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Was a running back heavy strategy effective in 2020?

by Jeff Bell | @4WhomJBellTolls | Featured Writer
Jun 23, 2021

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Ideologies run rampant through the fantasy landscape. “Robust Running Back” or “Zero WR” have built cult-like followings, espousing the value of rigidly following a potential value add system. But does it work?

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TOP-END CONSISTENCY PROVIDES UPSIDE

If you ask a player who rostered Alvin Kamara, the answer to early RB investment is a definitive yes. No player with a 2020 1st round ADP found themselves on more ESPN playoff rosters (60%). Sprinkle in his 59 point championship explosion, and no player provided a greater return on early investment. As FantasyPros’ own Isaiah Sirois points out, Dalvin Cook and Derrick Henry were just behind Kamara in terms of impact.

These three players provide an exceptional case for building the running back stable early. The reality is that output from elite top RBs is predictable on a year-to-year basis, and the advantage is massive.  

In 2019 no single position player came close to equaling Christian McCaffrey’s impact. Averaging 29 PPR points per game, McCaffrey cleared the field by 6 points. Kamara shifted more league winnings than any single player in 2020.

A simple fact rings tried and true with fantasy football; building a league-winning roster without early running back investment is a complicated task.

THE INHERENT DOWNSIDE

Players who rostered McCaffrey, Saquon Barkley, and Joe Mixon came up well short. Between the three backs, injury cost 37 games. Ideally, the early investment is locked to a handcuff back. However, even that safeguard can be tricky as Reggie Bonnafon, Devonta Freeman, and Giovani Bernard presented “obvious” handcuffs at varying points.

Running backs are among the most fungible positions in football. Teams have historically avoided giving players a second contract, and in 2020, the age downside hit hard. Leonard Fournette had little chance of paying off his 40th overall ADP after the Jaguars decided he was no longer in their plans.  

Age crept up hard on three other backs who went top 44 in ADP: Todd Gurley, Mark Ingram II, and Le’Veon Bell. All three of these players received second contracts in their careers and saw elevated draft positions based upon predicted roles. Each was taken down by foreseeable pitfalls, between Gurley’s injury history, J.K. Dobbins‘ threatening Ingram’s role, and Bell stuck in a precarious position with the Adam Gase Jets death rattle.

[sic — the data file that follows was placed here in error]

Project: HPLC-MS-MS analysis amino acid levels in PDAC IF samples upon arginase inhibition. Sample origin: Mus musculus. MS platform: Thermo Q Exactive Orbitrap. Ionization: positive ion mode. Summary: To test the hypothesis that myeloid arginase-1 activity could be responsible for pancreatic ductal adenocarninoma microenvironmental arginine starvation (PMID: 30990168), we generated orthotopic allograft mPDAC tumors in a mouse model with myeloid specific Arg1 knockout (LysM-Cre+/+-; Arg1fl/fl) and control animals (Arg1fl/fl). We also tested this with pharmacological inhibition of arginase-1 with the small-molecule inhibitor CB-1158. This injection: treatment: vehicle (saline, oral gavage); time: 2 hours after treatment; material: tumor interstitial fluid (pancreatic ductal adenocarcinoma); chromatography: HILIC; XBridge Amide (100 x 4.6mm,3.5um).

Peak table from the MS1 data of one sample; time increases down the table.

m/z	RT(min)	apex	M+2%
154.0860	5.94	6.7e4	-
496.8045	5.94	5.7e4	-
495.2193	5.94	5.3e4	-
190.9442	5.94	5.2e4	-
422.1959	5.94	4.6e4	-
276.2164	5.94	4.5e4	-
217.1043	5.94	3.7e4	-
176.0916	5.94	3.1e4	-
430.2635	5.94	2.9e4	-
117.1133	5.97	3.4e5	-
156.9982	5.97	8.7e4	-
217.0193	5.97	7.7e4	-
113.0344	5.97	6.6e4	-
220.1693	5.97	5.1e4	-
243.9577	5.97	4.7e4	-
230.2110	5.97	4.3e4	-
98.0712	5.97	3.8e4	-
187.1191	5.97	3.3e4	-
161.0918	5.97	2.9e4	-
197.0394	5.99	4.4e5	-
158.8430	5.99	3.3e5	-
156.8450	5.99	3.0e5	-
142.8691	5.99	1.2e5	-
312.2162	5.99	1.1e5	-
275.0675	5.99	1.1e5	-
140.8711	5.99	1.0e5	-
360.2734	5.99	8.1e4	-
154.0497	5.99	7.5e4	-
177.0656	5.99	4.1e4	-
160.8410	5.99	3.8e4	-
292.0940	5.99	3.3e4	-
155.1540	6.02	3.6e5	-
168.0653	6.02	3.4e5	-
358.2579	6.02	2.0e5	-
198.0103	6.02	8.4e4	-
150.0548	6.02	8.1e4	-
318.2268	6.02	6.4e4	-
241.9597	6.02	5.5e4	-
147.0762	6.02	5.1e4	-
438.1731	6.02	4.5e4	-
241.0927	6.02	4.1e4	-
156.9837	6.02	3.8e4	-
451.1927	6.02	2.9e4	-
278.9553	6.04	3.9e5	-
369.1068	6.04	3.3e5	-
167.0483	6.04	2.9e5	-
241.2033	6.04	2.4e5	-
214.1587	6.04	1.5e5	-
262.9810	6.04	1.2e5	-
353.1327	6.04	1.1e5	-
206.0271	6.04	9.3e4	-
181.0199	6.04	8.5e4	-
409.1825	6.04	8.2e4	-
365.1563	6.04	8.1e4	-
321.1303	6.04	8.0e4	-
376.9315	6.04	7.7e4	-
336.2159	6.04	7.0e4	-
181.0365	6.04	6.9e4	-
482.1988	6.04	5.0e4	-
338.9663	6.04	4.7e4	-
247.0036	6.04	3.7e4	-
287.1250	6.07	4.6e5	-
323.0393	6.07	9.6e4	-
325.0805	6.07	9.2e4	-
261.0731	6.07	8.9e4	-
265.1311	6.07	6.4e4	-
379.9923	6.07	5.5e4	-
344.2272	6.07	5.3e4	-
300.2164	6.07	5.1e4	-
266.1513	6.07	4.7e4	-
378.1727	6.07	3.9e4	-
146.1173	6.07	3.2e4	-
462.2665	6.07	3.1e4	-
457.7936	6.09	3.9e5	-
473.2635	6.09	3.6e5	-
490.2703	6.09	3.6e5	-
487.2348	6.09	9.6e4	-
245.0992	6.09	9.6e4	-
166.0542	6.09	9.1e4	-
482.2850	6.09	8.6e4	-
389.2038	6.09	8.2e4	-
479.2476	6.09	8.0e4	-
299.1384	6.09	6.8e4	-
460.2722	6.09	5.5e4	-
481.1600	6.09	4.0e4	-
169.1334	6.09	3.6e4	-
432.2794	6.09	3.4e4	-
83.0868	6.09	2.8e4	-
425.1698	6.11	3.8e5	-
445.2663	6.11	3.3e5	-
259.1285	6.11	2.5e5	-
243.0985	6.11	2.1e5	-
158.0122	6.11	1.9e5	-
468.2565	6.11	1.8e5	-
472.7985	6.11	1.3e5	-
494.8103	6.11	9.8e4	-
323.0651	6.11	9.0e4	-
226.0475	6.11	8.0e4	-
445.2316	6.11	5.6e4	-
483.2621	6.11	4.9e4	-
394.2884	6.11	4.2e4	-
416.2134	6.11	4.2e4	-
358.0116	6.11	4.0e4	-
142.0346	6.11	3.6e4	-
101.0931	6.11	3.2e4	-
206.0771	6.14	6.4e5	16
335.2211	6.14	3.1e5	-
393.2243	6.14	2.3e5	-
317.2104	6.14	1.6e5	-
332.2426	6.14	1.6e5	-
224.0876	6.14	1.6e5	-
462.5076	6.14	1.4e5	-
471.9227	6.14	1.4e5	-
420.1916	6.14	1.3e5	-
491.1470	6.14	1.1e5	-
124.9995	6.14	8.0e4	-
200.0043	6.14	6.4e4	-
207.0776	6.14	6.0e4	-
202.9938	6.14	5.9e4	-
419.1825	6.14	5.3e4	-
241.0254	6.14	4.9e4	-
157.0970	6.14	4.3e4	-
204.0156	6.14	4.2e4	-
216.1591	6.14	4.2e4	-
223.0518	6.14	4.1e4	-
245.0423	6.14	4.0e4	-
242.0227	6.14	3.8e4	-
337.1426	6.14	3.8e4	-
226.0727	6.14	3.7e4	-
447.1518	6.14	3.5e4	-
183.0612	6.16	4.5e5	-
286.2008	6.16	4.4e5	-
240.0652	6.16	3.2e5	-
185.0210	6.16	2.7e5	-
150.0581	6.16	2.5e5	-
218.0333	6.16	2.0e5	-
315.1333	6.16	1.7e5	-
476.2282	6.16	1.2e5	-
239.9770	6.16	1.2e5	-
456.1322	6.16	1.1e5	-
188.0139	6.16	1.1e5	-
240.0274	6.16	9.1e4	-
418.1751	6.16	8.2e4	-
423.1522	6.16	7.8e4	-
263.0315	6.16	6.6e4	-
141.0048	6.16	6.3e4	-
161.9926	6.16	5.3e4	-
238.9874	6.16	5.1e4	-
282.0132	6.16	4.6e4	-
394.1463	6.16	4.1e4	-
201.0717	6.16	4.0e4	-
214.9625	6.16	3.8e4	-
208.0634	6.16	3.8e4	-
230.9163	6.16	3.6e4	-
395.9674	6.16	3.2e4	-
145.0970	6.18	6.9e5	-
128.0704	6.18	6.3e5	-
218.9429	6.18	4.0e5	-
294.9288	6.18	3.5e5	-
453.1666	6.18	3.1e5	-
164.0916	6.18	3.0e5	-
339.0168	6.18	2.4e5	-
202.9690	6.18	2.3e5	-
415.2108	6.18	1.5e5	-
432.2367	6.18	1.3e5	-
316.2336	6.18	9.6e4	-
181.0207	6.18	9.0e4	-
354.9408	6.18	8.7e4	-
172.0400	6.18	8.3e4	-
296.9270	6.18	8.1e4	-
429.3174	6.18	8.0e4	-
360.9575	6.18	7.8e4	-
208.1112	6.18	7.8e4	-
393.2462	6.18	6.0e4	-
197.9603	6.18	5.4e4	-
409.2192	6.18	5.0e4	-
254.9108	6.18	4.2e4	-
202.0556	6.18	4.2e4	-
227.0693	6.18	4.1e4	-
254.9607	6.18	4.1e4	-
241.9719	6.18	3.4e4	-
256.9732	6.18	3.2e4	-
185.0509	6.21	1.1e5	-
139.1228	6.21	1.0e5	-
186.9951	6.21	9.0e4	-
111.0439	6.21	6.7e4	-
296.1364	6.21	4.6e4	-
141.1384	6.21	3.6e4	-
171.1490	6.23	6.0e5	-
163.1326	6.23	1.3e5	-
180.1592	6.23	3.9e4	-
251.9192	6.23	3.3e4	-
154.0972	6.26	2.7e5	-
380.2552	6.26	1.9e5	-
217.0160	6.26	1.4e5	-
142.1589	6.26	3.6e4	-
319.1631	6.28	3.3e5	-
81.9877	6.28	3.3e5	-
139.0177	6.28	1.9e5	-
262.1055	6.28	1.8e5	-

UNCERTAINTY: THE KEY TO UPSIDE AND DOWNSIDE

Fantasy players far too often overestimate their ability to read situations. Uncertainty can yield tremendous fantasy value with a low cost of entry, but paying on the high end often leads to disastrous results.

Misreading situations lead to two of the biggest misses in ADP with Clyde Edwards-Helaire and Kenyan Drake. Both were stepping into assumed bell-cow roles and ended in committee situations. On the flip side, J.D. McKissic and Nyheim Hines equaled their efforts on bargain ADPs.

No player future illustrates the value created from uncertain situations than James Robinson. Emerging after Fournette’s departure, Robinson’s finish as the overall RB4 propelled him to the single highest playoff representation. 

It is worth mention, clear handcuffs with actual RB1 upside like Tony Pollard can be a difficult selection for robust running back teams. Teams that fade running back will actively seek out these handcuffs as a key to their “Zero RB” strategy. Robust running back teams can frequently find themselves building their WR depth during this draft phase.

DOES A RB-HEAVY APPROACH WORK?

In reality, with the benefit of hindsight, you can claim any strategy. A robust running back enthusiast could point out a drafter could have started Dalvin Cook – Aaron JonesJonathan Taylor and ran roughshod over their league. On the flip side, a zero RB apologist could point to the injury history of the position evidenced by McCaffrey and Barkley or the steep decline of the Gurley – Ingram II – Bell troika.

Operating off the 2020 ADP showed little benefit to starting a draft with four RBs and selecting a back like Ingram over a top 10 WR like Calvin Ridley (pick 43) or D.K. Metcalf (pick 48) placed a ceiling on an optimum roster.

How can we apply this to 2021?

At the top of the draft, ADP is pretty similar between the two years. There were 19 backs in the top 36 from 2020 and 20 backs in a similar position for 2021. The running back disaster zone from 2020 also presents some fade candidates to avoid in 2021: Melvin Gordon, James Robinson, and Myles Gaskin. All three could be paying a premium price to crash out on high-end uncertainty.  

Bottom line, there is no advantage in fantasy like the ability to line up three elite running backs in a traditional 2 RB – 2 WR – flex lineup. But uncertainty entering the fourth round shifts the equation, and building a complete lineup becomes the optimized play.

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